Patient Communication and Building Rapport

    Keep extra school supplies on hand for students who forget or run out of their own. Also, this is helpful when a new student arrives in class who may not have all the supplies needed. Set up numbered work stations with necessary supplies and assign students to matching work groups. This works well when students must go to the equipment e. Set up collection trays for finished work labeled with either the subject for elementary classrooms or periods for secondary classrooms.

    Create wall organizers with identified bins for class assignments so that students can pick up missed work after a late arrival or an absence. At the secondary level when there are multiple preps separated by brief breaks, it can be helpful to have a plastic file folder holder affixed to the wall so the teacher can pull the necessary folder. Organize lesson plans electronically. If the room is equipped with a monitor for PowerPoint presentations, use the first slide to identify the title and the second slide the goals; this not only organizes the students, but also reminds the teacher as well.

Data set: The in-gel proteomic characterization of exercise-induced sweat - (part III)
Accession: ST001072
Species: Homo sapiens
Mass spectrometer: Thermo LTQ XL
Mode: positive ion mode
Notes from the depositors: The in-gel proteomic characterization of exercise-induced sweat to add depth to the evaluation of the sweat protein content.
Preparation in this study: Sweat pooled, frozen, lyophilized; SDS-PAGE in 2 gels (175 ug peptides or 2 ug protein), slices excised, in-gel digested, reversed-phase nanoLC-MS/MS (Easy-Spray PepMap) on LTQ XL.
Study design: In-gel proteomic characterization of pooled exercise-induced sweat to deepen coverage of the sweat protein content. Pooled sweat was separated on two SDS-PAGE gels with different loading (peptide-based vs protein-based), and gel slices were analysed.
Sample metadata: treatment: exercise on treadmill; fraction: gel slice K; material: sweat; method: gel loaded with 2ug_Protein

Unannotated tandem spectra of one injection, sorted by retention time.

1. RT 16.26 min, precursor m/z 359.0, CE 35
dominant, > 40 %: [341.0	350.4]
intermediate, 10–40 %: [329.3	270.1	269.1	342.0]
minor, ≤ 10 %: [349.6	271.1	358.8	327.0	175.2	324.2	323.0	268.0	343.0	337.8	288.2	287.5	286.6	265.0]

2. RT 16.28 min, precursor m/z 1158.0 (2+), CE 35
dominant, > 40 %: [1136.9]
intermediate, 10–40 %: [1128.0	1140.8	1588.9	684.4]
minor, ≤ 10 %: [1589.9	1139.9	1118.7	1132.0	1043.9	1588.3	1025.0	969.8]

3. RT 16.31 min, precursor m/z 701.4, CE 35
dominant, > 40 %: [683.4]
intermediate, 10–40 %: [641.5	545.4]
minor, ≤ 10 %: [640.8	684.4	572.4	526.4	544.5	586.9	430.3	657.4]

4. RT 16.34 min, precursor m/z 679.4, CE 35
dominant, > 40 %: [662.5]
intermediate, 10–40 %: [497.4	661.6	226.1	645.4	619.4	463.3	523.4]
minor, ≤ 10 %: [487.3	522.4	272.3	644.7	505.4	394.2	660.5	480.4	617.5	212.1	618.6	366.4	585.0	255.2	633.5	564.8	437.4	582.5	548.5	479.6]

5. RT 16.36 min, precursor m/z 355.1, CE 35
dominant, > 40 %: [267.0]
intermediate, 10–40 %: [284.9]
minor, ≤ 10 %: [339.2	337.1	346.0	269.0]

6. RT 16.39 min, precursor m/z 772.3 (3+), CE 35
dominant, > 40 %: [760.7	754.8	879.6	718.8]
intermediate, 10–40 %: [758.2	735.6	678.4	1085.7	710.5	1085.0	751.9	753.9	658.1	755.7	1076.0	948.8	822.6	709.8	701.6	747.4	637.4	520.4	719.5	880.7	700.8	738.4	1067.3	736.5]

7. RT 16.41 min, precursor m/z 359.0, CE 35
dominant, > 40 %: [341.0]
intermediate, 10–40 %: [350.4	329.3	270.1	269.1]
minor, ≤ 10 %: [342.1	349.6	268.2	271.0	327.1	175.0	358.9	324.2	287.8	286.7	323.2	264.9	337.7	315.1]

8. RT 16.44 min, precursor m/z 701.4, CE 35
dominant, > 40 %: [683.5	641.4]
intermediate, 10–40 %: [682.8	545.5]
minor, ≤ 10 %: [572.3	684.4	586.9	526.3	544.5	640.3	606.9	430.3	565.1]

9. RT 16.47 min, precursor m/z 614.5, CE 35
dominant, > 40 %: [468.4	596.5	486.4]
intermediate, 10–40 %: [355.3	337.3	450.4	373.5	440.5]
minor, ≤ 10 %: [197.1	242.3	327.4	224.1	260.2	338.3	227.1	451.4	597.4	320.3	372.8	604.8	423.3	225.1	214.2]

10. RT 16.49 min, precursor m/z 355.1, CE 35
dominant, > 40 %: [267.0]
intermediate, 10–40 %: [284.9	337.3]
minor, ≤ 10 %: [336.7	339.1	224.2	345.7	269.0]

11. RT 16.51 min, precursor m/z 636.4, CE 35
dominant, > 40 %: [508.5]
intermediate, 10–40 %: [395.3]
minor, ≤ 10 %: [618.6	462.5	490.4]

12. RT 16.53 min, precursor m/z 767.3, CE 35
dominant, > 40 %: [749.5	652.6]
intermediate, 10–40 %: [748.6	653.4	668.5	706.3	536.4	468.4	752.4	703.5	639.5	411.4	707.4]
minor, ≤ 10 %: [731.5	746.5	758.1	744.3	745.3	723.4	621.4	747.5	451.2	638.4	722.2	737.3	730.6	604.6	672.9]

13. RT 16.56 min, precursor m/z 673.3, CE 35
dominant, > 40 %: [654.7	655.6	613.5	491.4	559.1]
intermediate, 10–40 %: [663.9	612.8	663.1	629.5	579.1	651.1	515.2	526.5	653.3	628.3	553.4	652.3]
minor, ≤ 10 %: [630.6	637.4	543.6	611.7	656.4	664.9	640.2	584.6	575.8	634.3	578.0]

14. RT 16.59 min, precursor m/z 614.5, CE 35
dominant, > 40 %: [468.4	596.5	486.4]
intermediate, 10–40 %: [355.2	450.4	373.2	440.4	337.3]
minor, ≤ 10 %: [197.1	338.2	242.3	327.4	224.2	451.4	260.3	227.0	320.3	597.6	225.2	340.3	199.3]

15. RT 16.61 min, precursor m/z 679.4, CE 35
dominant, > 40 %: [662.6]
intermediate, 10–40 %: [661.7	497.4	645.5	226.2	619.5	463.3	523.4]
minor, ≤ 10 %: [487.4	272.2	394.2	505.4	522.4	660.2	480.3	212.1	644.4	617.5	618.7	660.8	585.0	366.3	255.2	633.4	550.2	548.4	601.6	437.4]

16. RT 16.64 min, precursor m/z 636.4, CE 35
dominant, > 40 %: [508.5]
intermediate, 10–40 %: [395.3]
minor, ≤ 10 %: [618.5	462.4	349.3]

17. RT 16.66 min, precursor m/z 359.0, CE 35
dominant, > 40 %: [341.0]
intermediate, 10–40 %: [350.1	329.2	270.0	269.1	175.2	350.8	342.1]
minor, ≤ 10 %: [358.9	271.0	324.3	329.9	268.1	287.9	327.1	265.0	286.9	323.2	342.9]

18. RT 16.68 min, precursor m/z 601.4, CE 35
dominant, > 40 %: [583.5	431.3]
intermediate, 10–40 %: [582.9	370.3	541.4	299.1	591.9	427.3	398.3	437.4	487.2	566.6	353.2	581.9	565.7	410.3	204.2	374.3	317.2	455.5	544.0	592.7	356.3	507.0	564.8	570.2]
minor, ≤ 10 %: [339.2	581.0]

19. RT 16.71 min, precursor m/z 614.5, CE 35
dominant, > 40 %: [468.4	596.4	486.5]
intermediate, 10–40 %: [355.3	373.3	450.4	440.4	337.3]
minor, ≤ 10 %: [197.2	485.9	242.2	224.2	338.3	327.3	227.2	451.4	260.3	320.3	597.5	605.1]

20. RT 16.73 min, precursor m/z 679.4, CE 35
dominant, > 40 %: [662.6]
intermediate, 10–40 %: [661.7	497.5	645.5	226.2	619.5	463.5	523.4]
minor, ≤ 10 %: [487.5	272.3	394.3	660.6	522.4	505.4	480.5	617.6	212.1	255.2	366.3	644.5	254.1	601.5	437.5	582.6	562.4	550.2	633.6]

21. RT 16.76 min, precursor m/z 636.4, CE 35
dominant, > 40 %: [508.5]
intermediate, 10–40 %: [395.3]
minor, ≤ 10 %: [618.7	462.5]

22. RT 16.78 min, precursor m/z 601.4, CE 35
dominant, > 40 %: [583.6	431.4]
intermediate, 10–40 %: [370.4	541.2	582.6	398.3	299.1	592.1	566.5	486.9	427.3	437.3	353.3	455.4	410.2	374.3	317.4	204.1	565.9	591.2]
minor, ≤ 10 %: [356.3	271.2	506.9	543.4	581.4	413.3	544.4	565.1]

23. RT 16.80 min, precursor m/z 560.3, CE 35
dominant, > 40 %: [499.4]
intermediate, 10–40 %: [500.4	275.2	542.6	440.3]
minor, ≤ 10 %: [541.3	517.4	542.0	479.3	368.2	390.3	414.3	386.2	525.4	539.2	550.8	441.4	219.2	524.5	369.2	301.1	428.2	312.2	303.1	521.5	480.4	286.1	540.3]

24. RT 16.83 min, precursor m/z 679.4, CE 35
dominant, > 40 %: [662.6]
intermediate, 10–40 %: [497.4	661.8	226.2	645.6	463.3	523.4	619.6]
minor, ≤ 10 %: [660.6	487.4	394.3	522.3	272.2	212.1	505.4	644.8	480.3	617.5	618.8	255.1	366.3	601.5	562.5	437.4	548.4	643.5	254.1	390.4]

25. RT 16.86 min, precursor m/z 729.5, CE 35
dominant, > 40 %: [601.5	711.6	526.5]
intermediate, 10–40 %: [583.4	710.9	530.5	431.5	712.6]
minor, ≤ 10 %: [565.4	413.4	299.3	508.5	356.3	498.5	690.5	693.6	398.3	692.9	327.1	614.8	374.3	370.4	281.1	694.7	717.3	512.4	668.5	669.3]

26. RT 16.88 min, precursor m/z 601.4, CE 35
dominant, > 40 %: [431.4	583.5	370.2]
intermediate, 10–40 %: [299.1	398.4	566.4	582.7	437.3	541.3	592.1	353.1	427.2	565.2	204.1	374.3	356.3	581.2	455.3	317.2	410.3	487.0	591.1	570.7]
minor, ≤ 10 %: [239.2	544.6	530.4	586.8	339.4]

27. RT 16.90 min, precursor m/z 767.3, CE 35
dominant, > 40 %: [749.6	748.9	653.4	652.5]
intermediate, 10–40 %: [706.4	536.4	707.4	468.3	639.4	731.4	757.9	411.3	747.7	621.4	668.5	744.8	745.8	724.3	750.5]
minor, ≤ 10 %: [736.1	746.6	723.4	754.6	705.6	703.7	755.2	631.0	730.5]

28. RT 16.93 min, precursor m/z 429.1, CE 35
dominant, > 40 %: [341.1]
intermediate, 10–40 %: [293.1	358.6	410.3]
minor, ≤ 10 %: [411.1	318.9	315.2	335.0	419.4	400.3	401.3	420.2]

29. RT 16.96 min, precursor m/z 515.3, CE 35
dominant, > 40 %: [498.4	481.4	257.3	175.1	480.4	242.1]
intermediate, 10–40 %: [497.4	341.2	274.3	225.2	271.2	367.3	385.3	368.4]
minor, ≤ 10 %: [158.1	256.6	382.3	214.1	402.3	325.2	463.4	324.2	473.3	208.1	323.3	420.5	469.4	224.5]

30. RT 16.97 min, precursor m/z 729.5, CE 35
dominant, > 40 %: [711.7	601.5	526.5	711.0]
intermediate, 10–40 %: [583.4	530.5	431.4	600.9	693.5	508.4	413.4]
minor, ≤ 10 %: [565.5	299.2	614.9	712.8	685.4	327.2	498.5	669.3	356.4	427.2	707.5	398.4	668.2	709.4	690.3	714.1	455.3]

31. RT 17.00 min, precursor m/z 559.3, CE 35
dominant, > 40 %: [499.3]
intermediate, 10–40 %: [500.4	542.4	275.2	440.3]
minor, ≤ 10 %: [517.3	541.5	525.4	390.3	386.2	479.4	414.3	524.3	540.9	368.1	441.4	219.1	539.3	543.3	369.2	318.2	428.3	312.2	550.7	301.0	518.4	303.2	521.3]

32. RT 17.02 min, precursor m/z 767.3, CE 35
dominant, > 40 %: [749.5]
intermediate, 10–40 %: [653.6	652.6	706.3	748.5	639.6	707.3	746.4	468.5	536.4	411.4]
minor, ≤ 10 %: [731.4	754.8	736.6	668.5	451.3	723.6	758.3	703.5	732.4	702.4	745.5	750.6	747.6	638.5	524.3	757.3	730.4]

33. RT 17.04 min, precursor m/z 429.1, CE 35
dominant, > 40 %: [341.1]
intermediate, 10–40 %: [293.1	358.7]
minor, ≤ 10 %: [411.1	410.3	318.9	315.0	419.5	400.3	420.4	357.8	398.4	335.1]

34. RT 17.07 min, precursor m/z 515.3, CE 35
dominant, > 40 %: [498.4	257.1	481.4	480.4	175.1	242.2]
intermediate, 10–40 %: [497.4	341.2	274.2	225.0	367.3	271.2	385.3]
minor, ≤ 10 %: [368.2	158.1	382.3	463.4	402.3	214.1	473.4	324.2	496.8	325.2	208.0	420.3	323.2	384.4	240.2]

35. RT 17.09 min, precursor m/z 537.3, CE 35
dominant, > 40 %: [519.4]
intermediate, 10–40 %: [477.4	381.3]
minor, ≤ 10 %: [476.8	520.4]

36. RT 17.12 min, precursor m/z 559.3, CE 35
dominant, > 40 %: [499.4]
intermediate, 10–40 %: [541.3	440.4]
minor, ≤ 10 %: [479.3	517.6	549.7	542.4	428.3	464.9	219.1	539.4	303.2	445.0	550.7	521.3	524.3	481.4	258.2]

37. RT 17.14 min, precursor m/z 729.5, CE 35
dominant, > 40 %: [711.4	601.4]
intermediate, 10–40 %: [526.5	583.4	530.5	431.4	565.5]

Post fire and tornado information in the room. Clearly label the office call button so substitute teachers can immediately identify it if an emergency occurs. Keep a list of all students who may require medical attention in your grade book. Know the protocol for what to do, for example, diabetics, bee stings, epileptic seizures, etc. As appropriate, alert substitute teachers.

    If in a specific-use classroom, such as science, know how to operate the eyewash station and shower, the location of the emergency shut-off valves in the room, and where safety equipment is stored. Display a poster with the basic flow of the day i. Write a daily agenda for students to know what to expect in terms of the day's objective see Chapter 5 on writing informational objectives , activities, and homework.

    Note any changes in the regular daily schedule in this location. Students wind up keeping this board ever changing. Use a blend of student-made and commercial products to display on the walls. An art portfolio works well to keep posters flat and poster board can be tabbed with headings of different units, so the teacher can pull out new material as appropriate for display.

    Kundrecensioner